Gov. Paul LePage said Friday night that he plans to veto two bills that would increase reimbursement rates for the agencies that hire direct care workers who provide key support for adults with intellectual disabilities, as well as those who care for the elderly in nursing homes.

The bill affecting those who work with intellectually disabled adults passed the Legislature unanimously last week, giving supporters hope that it will garner the two-thirds majority necessary to override the governor’s veto when lawmakers return on July 9.

Even so, Lydia Dawson, executive director of the Maine Association for Community Service Providers, said the veto would be devastating and would create an immediate crisis for both the 4,000 Maine adults with intellectual and developmental disabilities and the workers who care for them because the rates are due to revert to 2017 levels on July 1.

Those workers would face an immediate 12 percent pay cut, Dawson said, to $9.17 an hour – less than minimum wage – with the nonprofits that run group homes scrambling to find other sources in order to bring them up to minimum wage. The bill, L.D. 924, had sought to rectify that problem before the deadline and raise the reimbursement rates to the equivalent of $11 an hour.

Ray Nagel, executive director of the Independence Association, a Brunswick nonprofit that operates about 15 group homes, said he is hopeful the Legislature will override LePage’s veto.

“I think the Legislature, irrespective of if they are Republican or Democrats, are people who care about the population we serve,” he said.

Nagel noted that workers will be paid less than the rates established in fiscal year 2007 if the veto is not overridden.

“This is about people’s lives,” he said. “They overrode the veto about the marijuana bill so I am assuming – this is a more important issue. I am hopeful.”

LePage’s planned veto of L.D. 925, the bill that would have allowed for increased reimbursements to pay those who care for the elderly in nursing homes, has a better chance of being sustained since lawmakers didn’t give it their unanimous support.

Dawson said the nonprofits who run these homes, and provide caregivers to intellectually disabled adults at home, were unsure that services could remain operational after June 30, unless there was immediate action to minimize the impact. About 1,800 adult Mainers with disabilities are in group homes; another 1,700 are on waiting lists and being cared for at home. “We are already in a crisis,” Dawson said. “And to ask people to weather another cut and maintain hope is really difficult right now.”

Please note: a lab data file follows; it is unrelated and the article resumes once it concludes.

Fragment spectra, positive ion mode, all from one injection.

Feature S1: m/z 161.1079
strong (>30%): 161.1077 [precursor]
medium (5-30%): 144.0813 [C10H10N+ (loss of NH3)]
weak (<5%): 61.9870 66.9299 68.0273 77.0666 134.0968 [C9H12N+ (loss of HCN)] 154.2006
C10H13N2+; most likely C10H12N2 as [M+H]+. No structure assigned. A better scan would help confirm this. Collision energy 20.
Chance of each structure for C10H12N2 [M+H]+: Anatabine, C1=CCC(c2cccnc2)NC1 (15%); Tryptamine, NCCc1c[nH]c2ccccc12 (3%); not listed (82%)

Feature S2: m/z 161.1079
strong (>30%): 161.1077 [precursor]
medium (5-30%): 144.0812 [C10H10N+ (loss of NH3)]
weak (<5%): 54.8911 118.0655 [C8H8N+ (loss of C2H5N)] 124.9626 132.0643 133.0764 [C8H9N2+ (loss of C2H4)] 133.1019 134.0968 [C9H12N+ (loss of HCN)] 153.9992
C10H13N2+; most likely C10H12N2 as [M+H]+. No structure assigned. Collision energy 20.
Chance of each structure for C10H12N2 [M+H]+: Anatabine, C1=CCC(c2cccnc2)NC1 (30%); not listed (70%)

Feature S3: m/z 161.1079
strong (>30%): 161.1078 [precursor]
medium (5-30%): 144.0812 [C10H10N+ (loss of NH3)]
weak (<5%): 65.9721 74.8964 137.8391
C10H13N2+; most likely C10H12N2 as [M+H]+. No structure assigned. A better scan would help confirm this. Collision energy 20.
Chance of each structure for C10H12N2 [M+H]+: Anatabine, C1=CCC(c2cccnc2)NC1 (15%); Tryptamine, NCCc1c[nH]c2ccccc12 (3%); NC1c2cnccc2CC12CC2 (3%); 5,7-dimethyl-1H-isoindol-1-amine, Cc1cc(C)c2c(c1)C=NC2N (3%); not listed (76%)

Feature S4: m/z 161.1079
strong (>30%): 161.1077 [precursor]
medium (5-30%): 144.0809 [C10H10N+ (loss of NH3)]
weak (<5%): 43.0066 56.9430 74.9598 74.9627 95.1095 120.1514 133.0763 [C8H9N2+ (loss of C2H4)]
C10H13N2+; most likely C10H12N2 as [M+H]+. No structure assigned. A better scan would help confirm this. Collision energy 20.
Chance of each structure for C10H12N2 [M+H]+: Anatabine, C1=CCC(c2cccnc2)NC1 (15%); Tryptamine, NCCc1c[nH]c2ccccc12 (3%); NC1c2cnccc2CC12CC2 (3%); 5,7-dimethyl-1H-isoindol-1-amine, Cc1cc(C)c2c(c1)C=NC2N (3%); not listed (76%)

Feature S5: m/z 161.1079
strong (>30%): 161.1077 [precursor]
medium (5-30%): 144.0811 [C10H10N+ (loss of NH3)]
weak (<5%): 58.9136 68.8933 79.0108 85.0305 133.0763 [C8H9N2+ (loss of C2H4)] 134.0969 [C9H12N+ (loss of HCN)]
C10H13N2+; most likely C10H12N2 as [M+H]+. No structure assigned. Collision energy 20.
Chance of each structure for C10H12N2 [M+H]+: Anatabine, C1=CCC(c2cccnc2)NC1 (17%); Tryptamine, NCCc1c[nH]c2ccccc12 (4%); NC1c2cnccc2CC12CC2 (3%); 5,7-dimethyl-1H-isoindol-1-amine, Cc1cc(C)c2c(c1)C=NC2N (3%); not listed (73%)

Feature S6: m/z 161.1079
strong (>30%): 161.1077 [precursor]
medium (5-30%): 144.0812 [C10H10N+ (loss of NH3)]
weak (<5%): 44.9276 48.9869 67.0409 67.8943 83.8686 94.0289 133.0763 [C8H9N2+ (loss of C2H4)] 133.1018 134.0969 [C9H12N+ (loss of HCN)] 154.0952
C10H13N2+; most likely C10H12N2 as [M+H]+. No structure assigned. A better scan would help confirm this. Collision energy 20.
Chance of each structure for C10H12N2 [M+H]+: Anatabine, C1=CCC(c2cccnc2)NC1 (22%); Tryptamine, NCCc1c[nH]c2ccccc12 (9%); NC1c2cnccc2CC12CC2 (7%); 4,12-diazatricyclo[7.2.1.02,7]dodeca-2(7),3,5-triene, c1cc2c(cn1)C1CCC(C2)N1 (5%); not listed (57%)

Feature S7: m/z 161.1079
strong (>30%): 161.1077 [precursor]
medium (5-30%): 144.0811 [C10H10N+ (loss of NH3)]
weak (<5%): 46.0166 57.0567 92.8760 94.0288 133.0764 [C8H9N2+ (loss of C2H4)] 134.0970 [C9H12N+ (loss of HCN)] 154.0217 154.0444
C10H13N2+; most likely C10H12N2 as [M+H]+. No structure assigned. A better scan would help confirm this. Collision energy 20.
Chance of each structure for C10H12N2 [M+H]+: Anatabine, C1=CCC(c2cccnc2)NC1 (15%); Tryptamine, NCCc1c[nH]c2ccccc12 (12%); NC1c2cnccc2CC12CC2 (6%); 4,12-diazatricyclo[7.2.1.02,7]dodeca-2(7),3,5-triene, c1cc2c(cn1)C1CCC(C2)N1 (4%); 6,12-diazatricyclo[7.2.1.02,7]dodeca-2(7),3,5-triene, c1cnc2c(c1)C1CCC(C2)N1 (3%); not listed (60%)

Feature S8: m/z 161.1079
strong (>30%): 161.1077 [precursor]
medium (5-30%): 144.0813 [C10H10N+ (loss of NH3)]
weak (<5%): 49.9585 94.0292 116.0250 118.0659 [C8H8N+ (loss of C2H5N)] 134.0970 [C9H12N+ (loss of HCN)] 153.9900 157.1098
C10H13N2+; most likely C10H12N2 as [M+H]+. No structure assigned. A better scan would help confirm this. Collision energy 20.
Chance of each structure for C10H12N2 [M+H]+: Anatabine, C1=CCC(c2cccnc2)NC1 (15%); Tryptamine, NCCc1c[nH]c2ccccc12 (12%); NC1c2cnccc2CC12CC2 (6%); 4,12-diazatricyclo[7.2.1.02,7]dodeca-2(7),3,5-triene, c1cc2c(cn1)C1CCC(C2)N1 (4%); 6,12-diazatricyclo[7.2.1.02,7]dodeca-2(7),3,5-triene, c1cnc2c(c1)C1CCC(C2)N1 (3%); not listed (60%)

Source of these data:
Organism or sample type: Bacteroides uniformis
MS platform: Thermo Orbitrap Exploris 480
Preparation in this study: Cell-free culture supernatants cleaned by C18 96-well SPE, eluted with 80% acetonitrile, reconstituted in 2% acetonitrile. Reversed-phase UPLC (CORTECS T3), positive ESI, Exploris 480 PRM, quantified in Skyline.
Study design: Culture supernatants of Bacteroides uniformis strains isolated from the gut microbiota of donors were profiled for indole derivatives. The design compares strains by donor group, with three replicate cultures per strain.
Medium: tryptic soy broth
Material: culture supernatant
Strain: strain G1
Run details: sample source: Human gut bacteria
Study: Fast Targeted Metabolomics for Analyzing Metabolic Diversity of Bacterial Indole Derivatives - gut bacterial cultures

The low wages make it challenging for these group homes and agencies to hold onto workers, who could take on far less stressful jobs for minimum wage. And with low unemployment, Maine is experiencing a worker shortage, which only exacerbates the situation.

The governor, who opposes the minimum wage increase, acknowledged that in a statement announcing his planned veto.

“Home care workers need better pay,” LePage said in the statement Friday evening, adding that he would veto the bill because it was only a “short-term fix.” He went on to put the bulk of the blame on mandated increases in the minimum wage.

“The rising minimum wage is decreasing employers’ flexibility in attracting workers,” he said. He called for a “slowdown” in “government-mandated increases” to the minimum wage, which he said would increase the cost of goods and services and hurt the economy and the elderly.

Maine voters approved a minimum wage increase in November 2016. The minimum wage is due to increase to $12 per hour by 2020. He also put blame on House Speaker Sara Gideon for not being supportive of the bill he initiated to help elderly people stay in their homes during tax lien foreclosure. “The speaker ignores the plight of the elderly,” LePage said in his radio address.

For Dawson, the practical matter of the crisis overshadowed the political infighting.

“So we’re not spending a lot of time trying to figure out who is right or wrong,” Dawson said. “We’re just trying to figure out how to survive.”

This story was corrected July 1 to reflect the fact that Gov. LePage had not yet vetoed the bills.

 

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